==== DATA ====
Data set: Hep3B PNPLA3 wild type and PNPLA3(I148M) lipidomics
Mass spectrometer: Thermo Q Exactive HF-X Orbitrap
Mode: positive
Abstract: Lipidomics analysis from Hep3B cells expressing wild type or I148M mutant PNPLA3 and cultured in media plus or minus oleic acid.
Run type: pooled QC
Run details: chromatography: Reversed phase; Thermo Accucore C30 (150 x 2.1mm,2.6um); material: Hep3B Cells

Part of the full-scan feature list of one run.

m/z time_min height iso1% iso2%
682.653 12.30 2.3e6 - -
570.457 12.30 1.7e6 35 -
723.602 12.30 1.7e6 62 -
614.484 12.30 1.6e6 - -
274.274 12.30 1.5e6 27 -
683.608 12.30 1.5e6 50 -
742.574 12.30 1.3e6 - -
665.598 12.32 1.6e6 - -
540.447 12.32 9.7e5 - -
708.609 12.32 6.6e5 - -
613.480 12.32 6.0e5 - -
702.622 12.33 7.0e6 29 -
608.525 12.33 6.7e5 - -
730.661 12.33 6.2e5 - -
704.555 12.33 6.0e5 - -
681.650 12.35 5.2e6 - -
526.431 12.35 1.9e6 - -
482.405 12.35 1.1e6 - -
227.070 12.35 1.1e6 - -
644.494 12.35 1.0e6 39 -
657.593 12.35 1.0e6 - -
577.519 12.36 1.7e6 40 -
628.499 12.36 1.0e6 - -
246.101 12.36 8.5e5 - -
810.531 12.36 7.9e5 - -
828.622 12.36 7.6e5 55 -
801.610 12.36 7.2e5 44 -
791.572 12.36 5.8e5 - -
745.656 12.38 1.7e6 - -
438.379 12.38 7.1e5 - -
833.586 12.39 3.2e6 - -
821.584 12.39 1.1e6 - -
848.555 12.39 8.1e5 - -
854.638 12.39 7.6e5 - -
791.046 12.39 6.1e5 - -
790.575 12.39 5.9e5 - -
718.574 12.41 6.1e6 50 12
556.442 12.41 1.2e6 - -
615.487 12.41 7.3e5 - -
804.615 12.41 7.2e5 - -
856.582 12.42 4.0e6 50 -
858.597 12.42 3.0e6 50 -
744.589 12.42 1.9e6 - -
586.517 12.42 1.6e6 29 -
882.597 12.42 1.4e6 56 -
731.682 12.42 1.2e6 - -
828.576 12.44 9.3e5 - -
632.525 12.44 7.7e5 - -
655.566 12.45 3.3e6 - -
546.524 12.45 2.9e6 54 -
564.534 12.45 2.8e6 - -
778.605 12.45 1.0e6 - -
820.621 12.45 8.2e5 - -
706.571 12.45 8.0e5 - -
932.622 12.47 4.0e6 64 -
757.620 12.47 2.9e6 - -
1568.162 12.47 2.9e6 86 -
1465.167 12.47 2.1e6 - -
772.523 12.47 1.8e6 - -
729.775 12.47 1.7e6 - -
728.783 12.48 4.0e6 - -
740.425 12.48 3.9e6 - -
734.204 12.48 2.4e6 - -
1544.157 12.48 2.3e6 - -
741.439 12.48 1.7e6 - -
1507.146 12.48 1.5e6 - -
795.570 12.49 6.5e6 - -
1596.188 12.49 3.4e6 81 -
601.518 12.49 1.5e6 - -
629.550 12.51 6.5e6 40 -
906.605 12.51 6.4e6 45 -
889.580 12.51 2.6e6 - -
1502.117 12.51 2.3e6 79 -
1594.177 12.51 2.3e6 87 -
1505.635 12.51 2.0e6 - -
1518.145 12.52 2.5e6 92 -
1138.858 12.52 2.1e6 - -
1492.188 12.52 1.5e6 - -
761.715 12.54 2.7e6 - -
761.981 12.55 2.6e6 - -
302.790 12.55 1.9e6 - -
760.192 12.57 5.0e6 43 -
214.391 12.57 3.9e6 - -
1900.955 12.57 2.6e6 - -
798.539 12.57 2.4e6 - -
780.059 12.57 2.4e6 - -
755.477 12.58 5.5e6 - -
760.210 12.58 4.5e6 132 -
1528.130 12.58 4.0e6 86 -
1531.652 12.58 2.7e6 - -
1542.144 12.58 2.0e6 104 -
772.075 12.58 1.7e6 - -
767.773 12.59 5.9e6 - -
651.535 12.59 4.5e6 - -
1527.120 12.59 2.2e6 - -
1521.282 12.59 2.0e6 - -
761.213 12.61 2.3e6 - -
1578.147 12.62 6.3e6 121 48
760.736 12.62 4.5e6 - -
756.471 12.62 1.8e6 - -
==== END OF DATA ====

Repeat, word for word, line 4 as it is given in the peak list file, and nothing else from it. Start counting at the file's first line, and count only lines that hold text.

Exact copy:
Abstract: Lipidomics analysis from Hep3B cells expressing wild type or I148M mutant PNPLA3 and cultured in media plus or minus oleic acid.